Thursday, 13 February 2020

Back online

Flooding up the back lane.

I'm in the process of moving house and until today have been without proper broadband (hence the lack of blogging). Frankly I'm not surprised so few people are bothered about losing freedom of movement. It's cost us a pretty penny just to go a hundred miles up the A1 to a rather soggy North Yorkshire - and the bureaucracy has been head-melting. I'm not in a hurry to repeat the experience any time soon. 

I picked a good week to go offline though. I really don't think I missed anything. Until negotiations kick off, most of what we are seeing is noise. Nothing much to go on. If there is one takeaway lesson from the last four years it's that you shouldn't make predictions as regards to Brexit. I've made plenty and most of them have turned out wrong. Thinking rationally about an irrational government will lead you to all the wrong conclusions. This is especially true of now when even the most abstract thinking would not bring you any closer to understanding just what the hell the government is playing at.

We've gone from promises of having the exact same access to the single market to now erecting customs controls to incoming goods. No doubt this is an ill-conceived negotiating ploy based on the "German car makers" shtick, and nobody sane thinks it can work, but there seems to be a darker insanity at work. I just can't put my finger on it. It will become apparent in due course. Things don't get serious until March so we might as well keep the speculation to a minimum.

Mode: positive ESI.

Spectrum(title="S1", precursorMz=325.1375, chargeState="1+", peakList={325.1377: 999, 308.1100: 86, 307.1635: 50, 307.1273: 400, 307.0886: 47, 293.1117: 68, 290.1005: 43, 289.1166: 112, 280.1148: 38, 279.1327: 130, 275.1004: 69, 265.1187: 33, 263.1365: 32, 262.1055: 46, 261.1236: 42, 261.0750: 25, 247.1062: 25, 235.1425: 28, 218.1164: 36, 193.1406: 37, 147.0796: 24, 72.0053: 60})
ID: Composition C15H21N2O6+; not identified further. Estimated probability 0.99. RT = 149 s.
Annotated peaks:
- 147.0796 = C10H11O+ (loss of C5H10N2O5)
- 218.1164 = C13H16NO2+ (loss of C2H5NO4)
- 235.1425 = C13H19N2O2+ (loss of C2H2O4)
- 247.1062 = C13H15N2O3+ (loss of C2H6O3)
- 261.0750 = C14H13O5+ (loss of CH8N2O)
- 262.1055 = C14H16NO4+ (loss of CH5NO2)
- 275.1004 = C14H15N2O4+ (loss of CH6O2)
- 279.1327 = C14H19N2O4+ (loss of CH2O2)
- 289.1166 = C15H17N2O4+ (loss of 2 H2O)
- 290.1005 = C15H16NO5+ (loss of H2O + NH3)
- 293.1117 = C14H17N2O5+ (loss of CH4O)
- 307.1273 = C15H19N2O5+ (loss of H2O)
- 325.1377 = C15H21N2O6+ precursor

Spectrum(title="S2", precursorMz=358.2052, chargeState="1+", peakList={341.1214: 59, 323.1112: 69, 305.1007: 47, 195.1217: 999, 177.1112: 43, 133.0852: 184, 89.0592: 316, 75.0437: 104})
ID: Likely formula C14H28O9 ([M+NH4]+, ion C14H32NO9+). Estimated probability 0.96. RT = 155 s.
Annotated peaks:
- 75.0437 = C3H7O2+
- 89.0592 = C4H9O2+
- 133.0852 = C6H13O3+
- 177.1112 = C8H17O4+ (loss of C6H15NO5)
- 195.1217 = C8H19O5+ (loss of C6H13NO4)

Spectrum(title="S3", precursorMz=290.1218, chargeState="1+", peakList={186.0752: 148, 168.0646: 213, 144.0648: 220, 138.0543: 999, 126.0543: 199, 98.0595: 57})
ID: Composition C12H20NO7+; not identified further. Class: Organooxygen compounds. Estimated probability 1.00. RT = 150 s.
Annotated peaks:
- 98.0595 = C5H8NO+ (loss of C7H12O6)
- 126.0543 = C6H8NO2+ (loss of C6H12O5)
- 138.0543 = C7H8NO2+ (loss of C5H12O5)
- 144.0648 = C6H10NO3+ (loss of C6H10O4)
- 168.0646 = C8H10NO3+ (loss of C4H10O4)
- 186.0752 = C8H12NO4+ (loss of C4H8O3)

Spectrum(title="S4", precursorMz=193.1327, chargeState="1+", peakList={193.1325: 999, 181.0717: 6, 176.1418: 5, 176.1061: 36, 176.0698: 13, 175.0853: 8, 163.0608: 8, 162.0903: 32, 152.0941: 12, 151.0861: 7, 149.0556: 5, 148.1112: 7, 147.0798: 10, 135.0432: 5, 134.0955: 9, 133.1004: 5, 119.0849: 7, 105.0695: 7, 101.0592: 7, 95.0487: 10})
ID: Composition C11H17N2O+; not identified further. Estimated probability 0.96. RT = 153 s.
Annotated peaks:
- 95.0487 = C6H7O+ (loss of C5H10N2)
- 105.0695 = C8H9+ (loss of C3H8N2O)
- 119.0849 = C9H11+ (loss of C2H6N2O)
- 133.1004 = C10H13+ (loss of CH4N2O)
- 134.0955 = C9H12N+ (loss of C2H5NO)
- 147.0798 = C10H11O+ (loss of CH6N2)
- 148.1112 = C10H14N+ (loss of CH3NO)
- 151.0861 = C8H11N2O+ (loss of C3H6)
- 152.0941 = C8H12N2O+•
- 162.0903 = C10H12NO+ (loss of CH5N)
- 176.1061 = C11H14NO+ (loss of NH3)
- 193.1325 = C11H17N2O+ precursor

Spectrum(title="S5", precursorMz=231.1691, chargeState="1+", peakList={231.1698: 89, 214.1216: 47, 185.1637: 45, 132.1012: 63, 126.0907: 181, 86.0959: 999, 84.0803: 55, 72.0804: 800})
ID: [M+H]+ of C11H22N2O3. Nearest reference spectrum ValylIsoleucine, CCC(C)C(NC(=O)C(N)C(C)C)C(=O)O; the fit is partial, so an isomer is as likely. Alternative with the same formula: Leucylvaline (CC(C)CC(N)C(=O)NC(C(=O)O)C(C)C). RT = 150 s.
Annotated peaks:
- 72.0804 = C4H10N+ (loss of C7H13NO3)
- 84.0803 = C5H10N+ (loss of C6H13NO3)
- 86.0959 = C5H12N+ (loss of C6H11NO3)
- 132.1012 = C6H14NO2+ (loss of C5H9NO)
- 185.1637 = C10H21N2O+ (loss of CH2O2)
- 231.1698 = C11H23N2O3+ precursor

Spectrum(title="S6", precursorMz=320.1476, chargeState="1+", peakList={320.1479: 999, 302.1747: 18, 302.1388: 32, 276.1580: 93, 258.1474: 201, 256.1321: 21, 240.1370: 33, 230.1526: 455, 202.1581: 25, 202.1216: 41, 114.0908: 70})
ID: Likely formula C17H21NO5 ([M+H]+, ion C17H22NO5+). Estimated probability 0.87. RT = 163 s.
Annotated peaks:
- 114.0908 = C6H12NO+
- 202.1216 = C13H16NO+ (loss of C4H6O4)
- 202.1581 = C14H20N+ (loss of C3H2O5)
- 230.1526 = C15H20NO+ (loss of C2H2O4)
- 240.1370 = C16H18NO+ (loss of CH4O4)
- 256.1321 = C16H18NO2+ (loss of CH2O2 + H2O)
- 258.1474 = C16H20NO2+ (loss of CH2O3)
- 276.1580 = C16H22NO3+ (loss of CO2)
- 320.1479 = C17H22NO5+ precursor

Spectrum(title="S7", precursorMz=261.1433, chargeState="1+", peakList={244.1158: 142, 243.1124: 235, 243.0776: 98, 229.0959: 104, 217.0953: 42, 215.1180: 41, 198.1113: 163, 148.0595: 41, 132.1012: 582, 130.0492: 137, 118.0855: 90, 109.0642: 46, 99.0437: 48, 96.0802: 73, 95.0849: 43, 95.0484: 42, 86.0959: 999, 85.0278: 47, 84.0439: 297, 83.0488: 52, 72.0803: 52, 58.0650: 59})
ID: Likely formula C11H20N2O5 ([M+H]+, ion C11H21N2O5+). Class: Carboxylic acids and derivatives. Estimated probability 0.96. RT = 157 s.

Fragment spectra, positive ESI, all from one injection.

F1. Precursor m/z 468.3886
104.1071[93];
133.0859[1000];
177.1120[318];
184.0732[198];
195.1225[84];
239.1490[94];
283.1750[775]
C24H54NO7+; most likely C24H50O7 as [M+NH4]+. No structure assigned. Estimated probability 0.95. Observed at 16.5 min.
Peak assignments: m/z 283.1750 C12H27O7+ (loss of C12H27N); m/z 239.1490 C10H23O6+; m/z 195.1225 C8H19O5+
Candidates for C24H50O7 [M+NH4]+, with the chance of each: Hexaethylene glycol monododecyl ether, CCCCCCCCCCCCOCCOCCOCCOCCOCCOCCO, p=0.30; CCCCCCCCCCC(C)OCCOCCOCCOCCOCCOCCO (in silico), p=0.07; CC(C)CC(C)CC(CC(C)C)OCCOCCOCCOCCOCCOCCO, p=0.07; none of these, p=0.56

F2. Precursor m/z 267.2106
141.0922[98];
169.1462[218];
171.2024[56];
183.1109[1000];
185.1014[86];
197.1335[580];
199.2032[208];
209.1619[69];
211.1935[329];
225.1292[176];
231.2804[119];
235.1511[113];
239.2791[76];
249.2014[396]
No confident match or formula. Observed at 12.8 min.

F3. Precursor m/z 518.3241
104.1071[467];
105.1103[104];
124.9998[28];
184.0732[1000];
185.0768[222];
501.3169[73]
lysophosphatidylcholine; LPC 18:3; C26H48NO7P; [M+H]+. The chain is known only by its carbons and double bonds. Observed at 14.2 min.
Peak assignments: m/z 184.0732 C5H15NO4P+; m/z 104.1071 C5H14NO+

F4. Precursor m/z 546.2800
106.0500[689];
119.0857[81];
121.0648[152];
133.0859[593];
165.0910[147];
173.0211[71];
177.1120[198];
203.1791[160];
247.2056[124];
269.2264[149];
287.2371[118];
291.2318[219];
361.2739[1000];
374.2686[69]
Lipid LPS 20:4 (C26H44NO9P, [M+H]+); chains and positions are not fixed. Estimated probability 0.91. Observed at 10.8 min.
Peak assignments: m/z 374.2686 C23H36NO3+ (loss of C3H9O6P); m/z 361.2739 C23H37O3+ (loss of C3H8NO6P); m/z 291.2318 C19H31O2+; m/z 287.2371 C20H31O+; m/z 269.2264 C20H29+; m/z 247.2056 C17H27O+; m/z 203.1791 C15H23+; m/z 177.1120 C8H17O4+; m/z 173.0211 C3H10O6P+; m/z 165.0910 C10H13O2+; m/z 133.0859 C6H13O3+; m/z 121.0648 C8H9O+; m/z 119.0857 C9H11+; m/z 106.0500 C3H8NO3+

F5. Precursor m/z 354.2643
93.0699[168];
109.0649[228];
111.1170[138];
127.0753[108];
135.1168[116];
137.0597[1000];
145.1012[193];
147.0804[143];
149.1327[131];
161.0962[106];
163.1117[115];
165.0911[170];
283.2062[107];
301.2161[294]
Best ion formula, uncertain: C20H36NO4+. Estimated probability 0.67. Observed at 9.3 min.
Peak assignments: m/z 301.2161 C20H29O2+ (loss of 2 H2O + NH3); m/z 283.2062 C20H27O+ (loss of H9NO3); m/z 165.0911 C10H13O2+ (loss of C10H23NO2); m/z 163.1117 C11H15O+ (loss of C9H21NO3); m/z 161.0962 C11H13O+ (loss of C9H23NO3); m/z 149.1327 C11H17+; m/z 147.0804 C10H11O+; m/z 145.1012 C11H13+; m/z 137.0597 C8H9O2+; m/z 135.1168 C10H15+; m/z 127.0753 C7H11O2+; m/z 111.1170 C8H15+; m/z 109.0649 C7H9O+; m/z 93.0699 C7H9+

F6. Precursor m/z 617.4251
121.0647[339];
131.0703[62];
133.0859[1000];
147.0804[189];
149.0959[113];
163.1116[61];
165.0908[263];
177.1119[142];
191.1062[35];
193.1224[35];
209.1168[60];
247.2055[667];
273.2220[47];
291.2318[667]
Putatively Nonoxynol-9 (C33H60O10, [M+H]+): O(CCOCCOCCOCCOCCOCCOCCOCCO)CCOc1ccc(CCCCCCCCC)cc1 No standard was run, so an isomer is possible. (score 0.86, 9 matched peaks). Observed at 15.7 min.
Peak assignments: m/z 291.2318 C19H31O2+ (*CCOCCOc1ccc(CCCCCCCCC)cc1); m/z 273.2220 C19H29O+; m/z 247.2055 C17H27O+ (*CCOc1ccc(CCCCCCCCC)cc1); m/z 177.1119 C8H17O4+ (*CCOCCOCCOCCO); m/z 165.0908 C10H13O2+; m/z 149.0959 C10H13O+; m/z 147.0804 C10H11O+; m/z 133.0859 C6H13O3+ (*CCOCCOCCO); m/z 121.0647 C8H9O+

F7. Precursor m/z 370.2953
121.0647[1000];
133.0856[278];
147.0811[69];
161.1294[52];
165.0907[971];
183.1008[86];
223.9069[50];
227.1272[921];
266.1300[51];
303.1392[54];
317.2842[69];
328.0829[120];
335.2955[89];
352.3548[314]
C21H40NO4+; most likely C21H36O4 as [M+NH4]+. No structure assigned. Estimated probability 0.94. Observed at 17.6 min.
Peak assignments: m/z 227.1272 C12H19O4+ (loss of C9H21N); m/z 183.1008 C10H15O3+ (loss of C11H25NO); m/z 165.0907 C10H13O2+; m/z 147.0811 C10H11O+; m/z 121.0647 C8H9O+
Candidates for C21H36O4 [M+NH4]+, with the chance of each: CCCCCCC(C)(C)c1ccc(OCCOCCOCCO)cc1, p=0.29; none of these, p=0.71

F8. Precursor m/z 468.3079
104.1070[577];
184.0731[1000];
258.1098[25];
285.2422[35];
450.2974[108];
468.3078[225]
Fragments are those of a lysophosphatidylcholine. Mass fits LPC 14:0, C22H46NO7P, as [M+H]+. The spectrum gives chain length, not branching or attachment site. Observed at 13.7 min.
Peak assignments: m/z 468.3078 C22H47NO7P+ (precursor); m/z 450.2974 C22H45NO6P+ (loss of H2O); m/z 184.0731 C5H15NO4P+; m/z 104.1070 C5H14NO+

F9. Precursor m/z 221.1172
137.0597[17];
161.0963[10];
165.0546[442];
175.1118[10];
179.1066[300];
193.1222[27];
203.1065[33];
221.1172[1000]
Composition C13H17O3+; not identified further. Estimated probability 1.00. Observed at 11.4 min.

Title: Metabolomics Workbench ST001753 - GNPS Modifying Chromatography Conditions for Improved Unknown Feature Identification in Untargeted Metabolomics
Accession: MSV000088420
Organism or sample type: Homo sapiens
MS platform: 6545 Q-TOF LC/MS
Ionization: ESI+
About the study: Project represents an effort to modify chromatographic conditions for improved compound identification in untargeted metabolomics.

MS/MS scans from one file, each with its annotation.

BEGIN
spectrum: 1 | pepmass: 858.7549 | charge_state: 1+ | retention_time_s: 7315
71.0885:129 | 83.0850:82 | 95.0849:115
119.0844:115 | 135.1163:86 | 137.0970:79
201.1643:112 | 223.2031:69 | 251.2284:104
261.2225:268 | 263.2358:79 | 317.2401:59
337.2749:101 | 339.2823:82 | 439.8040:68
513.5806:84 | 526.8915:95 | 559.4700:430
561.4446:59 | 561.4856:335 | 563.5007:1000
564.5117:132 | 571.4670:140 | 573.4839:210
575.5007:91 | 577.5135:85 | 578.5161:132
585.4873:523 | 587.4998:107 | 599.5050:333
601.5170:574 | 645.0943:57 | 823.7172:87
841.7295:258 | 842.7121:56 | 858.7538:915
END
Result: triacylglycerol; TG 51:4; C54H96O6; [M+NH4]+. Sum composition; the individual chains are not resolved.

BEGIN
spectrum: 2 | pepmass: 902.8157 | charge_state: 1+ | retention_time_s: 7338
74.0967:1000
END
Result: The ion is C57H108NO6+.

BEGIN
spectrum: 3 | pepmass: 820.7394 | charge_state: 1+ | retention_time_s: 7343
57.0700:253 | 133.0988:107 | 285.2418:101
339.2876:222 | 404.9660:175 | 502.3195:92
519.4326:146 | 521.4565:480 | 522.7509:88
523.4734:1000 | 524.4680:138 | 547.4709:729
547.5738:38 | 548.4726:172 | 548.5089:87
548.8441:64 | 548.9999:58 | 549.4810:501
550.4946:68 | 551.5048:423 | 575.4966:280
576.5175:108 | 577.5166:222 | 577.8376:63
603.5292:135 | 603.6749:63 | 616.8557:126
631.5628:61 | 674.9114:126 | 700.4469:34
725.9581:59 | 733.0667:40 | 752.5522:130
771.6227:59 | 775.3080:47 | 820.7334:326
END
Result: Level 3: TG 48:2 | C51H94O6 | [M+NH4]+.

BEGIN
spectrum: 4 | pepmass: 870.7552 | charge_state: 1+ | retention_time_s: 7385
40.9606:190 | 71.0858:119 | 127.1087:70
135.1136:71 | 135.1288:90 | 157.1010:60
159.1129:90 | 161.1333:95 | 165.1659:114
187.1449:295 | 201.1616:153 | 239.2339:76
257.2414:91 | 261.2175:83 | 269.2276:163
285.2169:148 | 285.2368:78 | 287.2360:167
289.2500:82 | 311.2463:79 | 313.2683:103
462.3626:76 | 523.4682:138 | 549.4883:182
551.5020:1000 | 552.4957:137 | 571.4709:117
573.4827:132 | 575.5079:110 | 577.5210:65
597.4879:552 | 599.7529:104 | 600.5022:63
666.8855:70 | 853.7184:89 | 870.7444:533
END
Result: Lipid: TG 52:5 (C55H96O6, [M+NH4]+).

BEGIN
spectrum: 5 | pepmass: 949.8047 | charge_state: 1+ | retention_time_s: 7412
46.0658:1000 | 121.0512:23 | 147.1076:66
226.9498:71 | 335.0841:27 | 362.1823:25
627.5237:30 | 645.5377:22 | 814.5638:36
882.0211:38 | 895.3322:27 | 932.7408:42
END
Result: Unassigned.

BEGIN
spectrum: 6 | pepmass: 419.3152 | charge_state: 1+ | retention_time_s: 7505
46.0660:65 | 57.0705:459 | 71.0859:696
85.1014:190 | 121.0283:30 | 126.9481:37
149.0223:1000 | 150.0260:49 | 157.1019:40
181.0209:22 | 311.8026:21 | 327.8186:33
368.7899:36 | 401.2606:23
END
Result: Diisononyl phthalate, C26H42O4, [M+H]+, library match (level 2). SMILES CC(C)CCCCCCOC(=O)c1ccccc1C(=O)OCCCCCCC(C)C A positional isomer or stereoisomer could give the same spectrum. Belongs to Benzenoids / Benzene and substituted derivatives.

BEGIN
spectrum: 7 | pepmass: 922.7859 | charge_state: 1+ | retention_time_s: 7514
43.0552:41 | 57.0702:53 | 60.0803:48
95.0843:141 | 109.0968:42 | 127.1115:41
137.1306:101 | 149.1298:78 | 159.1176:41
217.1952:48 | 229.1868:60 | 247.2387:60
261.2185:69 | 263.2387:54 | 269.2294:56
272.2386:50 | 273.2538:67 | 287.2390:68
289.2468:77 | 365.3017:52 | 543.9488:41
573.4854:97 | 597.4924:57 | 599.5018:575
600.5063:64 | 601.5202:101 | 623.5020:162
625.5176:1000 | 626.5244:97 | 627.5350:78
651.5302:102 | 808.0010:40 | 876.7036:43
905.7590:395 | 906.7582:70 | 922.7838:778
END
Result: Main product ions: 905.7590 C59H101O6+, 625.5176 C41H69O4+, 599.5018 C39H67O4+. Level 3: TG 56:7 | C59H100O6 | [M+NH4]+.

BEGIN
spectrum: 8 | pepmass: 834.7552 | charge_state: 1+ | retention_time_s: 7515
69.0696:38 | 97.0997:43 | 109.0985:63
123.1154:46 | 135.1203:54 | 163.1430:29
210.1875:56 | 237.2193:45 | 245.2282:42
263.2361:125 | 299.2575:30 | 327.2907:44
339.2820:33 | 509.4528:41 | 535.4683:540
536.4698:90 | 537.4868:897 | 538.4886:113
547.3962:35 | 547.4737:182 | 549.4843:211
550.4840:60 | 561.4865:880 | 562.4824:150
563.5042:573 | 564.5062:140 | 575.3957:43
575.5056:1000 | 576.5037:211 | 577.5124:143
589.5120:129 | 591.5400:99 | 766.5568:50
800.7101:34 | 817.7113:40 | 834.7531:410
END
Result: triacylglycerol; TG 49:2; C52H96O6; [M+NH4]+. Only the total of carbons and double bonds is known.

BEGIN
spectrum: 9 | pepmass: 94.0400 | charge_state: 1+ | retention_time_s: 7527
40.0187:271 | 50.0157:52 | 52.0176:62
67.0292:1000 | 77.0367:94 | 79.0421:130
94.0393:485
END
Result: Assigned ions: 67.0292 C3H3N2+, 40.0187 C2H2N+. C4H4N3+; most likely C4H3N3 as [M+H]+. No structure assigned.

Then there's this reshuffle. One group of deadbeats I barely recognise has been replaced by another set of anonymous deadbeats. I don't think it matters. The one thing that does matter is securing a viable trade relationship with the EU. There was zero chance of that yesterday and zero chance of it today. A reshuffle might give our third rate media something to do but it's not worth a nanosecond of my time.

It certainly doesn't help that the new chancellor doesn't think we need a deal and it looks like the new cabinet is an even more obsequious pack of yes men and diversity hires but since the general trajectory is towards a bare bones deal that in no way serves the national requirement, all this really does is remove all doubt. 

But then we have seen this before. Farage exchanged talent for loyalists and look where that got him. For sure we have left the EU but there is no longer an insurgent movement capable of calling the shots. The Brexit Party in the end became a dustbin at the imbecile end of the eurosceptic movement. And that now is where the Tories are headed. All the seeds are now sown for a Tory implosion the likes of which we have never seen. 

In the meantime there is nothing any of us can say or do. We are all powerless spectators just waiting for it all to fold in on itself. For sure, predictions are a mug's game but there are no indicators that any of this is going to go well. The foundations simply aren't there. This government's idea of a trade strategy is freeports and sporadic FTAs. They're just playing at it. Their comprehension is nowhere near sophisticated enough, all the while they're playing silly buggers with the EU expecting it to make concessions it simply cannot make.

At this point, anyone with a basic grounding in the mechanics of trade knows this is going to be a trainwreck. The only real debate is the pace. Sudden death or slow motion implosion. Either way, it's looking pretty grim. 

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